Take the 2-minute tour ×
Stack Overflow is a question and answer site for professional and enthusiast programmers. It's 100% free, no registration required.
  1. is someone know what is the hash function that the hashtable use in C#?

  2. what is the size of the table? is it proportional to the data i'll insert (e.g 30% more then my data)? or it's a fixed size?

  3. can i do the hashTable in one type, like string, or it's alwways return and get an object type? i don't want to do casting every time i get a data from the table....

share|improve this question
    
Look into generics for number 3. –  Stefan H Jan 16 '11 at 7:56
    
@Erno, i need the function that meke the hash. like h(x)=x*3+9. @Stefan, what? –  aharon Jan 16 '11 at 7:58
    
Google c# generics. Hashtables are the underlying object for many other c# objects, like the Dictionary. –  Stefan H Jan 16 '11 at 8:01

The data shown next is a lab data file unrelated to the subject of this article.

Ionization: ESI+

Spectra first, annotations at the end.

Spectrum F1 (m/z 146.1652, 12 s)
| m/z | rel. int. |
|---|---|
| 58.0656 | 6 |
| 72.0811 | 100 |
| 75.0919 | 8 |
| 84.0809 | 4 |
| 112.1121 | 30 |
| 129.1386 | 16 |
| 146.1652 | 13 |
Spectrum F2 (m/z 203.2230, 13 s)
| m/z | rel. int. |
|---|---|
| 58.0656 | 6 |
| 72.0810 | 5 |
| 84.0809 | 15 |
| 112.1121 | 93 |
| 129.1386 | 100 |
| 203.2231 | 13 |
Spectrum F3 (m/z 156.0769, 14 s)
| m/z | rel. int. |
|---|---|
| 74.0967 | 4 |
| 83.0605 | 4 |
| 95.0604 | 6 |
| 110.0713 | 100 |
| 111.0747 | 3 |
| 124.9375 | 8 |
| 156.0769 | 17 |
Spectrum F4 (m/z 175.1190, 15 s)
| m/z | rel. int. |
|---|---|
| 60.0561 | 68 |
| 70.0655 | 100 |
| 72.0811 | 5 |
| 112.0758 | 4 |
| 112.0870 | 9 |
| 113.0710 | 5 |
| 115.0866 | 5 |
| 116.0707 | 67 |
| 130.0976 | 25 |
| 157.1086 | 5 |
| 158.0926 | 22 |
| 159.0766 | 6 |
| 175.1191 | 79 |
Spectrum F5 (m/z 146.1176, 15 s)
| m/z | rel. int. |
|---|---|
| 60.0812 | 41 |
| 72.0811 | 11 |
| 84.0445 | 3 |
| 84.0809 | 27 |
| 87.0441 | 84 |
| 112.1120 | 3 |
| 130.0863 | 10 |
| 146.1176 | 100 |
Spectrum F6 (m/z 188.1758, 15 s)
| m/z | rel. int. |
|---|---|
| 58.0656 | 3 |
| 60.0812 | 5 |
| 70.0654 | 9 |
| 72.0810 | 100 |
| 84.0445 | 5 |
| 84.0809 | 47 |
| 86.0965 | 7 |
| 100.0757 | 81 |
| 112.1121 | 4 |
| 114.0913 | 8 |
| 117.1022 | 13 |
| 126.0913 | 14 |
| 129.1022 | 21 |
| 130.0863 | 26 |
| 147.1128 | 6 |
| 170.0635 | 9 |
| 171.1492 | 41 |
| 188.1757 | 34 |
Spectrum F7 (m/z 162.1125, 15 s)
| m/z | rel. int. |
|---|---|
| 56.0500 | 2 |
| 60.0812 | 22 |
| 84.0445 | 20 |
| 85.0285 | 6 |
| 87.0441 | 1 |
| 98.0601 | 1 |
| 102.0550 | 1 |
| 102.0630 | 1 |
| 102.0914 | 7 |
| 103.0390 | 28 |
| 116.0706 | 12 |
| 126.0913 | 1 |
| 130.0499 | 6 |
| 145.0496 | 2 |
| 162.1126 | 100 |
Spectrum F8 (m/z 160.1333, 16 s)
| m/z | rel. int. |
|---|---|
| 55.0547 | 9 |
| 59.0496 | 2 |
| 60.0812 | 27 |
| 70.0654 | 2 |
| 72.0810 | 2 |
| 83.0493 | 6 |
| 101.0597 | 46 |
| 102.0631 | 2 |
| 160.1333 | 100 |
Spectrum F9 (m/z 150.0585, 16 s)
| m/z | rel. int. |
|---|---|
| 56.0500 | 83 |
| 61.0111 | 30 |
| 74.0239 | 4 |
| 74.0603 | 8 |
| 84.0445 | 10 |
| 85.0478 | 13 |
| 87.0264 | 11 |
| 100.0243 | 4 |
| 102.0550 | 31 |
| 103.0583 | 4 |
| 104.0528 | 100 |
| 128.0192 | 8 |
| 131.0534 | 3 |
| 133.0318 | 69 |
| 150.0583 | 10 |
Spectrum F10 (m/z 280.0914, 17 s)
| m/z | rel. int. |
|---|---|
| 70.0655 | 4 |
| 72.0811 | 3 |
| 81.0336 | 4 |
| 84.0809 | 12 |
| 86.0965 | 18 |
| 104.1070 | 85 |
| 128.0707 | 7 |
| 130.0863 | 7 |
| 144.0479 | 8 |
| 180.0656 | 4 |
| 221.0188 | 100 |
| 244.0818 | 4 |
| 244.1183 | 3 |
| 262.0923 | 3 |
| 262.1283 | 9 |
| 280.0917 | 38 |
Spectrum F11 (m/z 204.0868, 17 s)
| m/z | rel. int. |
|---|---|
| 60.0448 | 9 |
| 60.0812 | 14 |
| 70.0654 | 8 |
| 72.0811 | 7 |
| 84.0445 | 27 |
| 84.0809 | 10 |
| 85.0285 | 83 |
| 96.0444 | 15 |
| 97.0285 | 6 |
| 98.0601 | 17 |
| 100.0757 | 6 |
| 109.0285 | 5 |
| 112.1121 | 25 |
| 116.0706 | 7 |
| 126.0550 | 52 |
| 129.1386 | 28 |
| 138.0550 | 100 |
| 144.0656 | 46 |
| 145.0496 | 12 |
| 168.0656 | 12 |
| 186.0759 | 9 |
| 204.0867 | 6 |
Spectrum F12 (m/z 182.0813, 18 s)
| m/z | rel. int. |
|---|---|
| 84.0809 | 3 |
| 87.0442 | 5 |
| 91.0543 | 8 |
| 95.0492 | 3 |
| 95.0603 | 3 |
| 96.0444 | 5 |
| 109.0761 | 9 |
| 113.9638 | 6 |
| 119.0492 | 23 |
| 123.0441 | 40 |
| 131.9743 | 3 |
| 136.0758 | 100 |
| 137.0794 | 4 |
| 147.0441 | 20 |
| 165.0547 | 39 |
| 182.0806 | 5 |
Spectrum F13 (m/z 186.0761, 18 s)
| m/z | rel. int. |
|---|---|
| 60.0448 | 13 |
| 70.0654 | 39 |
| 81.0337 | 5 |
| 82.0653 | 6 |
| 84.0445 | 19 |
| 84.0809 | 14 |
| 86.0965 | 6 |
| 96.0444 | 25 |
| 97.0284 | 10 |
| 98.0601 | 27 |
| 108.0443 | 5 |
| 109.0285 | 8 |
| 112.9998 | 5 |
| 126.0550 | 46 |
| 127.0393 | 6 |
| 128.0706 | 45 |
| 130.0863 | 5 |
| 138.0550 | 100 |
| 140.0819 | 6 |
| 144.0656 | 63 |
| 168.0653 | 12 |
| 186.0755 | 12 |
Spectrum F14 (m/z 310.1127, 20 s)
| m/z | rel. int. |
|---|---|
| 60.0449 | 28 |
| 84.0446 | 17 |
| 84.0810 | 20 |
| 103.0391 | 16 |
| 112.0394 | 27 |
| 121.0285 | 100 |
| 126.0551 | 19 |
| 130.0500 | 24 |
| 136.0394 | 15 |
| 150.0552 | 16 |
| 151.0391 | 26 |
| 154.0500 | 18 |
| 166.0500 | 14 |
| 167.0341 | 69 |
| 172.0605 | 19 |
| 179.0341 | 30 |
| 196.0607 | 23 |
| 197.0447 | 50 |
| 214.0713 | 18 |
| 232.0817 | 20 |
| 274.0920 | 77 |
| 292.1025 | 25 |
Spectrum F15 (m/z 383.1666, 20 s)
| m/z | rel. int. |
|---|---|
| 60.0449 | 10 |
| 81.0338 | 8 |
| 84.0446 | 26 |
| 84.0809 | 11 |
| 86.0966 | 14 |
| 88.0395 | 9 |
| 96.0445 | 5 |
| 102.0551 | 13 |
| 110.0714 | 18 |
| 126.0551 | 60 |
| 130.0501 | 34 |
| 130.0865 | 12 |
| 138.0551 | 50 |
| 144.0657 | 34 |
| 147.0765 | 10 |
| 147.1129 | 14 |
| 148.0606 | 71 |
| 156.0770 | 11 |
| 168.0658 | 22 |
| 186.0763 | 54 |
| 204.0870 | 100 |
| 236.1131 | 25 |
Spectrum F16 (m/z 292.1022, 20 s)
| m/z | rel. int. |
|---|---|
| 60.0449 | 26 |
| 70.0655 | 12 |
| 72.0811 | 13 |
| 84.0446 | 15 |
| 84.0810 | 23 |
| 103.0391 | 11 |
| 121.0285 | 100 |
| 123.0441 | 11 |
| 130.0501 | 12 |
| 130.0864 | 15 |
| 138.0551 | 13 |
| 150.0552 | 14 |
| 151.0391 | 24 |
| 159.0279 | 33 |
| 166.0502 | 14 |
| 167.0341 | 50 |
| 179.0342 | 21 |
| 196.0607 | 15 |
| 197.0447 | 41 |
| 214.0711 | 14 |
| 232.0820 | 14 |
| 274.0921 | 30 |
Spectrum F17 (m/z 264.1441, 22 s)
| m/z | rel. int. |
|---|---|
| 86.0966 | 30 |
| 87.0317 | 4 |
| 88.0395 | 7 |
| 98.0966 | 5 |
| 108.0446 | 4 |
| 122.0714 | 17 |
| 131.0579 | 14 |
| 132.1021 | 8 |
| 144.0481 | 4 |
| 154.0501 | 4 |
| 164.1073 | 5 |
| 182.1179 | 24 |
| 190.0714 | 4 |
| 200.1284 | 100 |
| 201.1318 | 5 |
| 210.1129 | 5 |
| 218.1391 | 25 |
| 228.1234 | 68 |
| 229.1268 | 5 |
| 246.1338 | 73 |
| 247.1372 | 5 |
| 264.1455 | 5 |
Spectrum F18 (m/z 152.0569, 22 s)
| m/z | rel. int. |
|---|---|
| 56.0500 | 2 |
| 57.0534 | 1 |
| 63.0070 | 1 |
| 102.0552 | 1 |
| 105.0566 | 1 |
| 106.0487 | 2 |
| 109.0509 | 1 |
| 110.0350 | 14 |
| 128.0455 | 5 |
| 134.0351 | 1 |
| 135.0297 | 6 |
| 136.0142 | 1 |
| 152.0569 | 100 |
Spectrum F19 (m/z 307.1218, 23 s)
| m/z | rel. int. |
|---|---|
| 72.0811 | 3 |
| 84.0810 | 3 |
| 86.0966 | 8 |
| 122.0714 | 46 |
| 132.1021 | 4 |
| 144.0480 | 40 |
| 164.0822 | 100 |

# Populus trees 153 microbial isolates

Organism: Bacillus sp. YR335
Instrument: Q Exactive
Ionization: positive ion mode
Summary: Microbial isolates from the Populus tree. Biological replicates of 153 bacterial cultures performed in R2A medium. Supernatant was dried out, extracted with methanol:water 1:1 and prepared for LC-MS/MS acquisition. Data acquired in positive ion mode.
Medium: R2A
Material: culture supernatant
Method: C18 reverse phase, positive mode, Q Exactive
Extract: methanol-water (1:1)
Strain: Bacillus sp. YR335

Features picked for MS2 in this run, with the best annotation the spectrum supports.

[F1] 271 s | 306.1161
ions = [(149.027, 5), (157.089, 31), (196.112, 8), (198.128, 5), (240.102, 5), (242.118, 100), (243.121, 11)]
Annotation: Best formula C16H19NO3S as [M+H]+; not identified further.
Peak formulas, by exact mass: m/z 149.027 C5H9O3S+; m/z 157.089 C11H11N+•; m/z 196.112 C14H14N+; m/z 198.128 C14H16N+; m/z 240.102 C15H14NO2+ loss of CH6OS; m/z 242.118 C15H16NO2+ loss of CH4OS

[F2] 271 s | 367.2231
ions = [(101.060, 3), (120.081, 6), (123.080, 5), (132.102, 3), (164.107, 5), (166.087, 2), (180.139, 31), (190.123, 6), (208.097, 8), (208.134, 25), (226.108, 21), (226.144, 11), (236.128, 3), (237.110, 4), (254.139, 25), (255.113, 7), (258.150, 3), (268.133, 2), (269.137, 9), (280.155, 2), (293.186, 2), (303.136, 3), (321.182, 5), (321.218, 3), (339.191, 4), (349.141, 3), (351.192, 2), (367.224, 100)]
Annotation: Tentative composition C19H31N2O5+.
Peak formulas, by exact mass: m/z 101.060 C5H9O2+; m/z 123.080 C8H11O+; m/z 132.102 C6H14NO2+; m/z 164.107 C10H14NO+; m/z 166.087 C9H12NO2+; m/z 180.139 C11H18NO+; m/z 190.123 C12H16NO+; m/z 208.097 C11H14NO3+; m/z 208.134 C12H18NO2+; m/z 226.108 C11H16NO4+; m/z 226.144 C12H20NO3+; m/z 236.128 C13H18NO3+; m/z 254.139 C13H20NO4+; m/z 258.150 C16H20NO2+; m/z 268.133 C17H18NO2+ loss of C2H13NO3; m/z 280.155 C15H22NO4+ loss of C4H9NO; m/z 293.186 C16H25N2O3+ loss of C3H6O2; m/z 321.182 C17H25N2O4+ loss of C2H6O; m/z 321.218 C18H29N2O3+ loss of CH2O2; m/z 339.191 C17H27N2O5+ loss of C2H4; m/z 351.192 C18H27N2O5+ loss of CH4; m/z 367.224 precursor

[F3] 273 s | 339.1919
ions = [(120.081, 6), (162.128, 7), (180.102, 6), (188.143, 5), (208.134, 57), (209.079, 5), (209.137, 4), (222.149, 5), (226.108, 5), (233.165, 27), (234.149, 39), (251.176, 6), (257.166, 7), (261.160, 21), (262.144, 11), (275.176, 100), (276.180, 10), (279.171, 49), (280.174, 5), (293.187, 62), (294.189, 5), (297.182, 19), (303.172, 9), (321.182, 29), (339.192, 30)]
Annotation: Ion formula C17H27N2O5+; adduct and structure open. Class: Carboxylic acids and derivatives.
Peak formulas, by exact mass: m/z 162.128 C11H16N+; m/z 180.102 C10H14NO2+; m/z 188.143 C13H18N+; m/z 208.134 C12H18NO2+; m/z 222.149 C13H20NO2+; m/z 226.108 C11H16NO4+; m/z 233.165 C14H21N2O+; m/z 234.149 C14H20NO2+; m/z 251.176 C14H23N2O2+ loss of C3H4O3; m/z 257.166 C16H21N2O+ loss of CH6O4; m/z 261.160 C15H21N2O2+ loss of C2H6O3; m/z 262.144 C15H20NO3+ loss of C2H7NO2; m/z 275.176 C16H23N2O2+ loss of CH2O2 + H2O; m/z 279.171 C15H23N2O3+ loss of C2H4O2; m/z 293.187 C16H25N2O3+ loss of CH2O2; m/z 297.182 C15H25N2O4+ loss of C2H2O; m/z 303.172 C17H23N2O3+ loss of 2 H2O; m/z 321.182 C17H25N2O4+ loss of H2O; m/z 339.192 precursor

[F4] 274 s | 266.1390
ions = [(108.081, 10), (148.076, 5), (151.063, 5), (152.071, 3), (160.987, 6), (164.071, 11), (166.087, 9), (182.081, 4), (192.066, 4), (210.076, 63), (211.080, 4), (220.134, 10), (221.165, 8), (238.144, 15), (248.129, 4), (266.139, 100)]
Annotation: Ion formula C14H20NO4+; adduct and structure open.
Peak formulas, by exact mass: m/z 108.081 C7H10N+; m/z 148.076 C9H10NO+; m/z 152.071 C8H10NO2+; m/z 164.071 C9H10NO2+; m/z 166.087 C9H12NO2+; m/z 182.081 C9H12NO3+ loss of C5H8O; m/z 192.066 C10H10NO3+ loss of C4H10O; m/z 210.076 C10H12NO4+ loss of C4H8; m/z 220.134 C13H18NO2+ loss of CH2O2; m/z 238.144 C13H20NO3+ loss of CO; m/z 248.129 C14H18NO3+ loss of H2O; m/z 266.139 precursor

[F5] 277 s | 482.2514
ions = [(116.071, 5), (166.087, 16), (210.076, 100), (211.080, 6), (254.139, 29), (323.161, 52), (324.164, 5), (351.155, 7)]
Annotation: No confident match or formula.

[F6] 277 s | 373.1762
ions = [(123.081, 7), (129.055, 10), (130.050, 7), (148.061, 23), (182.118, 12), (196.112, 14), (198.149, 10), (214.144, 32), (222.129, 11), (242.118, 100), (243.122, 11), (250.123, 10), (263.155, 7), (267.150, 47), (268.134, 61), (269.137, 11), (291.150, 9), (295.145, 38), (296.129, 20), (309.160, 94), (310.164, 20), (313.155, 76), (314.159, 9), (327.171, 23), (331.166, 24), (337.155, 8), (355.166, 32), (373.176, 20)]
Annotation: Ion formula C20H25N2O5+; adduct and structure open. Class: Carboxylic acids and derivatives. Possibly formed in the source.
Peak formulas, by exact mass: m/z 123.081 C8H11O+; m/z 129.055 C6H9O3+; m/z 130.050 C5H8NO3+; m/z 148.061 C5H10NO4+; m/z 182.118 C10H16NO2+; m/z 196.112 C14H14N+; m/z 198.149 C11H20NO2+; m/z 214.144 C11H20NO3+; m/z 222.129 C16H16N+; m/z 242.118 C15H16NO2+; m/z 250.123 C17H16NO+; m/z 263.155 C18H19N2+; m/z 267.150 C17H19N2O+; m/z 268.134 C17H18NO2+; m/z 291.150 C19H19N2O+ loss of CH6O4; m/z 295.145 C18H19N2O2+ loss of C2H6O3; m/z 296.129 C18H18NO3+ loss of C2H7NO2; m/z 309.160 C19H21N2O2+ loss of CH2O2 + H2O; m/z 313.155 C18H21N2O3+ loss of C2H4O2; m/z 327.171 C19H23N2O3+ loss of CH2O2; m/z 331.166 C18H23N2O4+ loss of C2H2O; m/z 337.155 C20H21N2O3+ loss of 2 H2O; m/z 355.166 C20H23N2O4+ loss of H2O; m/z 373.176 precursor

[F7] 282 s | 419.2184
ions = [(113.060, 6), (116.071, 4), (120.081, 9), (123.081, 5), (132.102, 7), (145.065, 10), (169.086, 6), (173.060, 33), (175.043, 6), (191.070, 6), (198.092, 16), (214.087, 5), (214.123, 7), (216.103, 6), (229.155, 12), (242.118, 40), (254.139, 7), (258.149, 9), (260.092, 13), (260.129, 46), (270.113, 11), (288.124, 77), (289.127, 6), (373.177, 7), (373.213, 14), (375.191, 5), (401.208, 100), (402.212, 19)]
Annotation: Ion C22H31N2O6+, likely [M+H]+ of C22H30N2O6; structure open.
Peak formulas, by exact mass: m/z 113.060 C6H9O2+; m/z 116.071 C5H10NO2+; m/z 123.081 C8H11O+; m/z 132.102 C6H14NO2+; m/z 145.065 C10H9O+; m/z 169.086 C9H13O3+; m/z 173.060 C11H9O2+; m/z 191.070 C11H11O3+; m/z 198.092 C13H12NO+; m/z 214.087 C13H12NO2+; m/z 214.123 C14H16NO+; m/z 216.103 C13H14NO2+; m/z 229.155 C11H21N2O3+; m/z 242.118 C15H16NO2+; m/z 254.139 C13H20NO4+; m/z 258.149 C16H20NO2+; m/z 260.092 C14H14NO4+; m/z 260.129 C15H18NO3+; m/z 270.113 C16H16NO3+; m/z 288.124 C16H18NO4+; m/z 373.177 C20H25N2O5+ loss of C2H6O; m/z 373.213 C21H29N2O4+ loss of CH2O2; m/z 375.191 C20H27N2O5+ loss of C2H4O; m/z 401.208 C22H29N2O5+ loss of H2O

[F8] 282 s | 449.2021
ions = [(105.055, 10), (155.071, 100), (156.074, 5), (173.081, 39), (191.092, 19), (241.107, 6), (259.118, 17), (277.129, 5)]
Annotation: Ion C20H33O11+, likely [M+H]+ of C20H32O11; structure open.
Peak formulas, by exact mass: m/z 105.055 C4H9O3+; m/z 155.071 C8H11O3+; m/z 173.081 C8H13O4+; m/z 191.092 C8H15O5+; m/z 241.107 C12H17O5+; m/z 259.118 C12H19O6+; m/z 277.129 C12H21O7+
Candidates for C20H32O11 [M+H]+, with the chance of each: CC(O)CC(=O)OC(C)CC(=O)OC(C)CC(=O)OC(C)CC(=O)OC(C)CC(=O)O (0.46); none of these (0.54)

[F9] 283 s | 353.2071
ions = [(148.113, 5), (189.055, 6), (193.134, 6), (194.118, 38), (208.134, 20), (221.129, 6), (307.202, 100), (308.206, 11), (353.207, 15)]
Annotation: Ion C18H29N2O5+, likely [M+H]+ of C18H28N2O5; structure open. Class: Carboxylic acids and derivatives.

it's a hash code, i need the hash function! only the hash table has it! –  aharon Jan 16 '11 at 8:29

2 Answers 2

up vote 2 down vote accepted

Start by reading the Remarks section of the Hashtable documentation. If you do not find enough details about the implementation you can use .NET Reflector. To have a hashtable with specific key and value types, you should use System.Collections.Generic.Dictionary<TKey, TValue>.

share|improve this answer
    
+1 for linking to Dictionary<,>. –  Gabe Jan 16 '11 at 8:02
    
i need hash tble, not dictionary. the access to the table is O(Constant) and to the dictionary it's O(N)! –  aharon Jan 16 '11 at 8:31
1  
"Retrieving a value by using its key is very fast, close to O(1), because the Dictionary<(Of <(TKey, TValue>)>) class is implemented as a hash table." -- MSDN documentation for Dictionary<,> –  mgronber Jan 16 '11 at 8:43
  1. Object.GetHashCode, which can be overwritten bei each class.

  2. No idea, but you should not care as it's an implementation detail. If you want to know it, write a sample program and measure it. But be aware that it might change in the next .Net release.

  3. Have a look at Dictionary

share|improve this answer

Your Answer

 
discard

By posting your answer, you agree to the privacy policy and terms of service.

Not the answer you're looking for? Browse other questions tagged or ask your own question.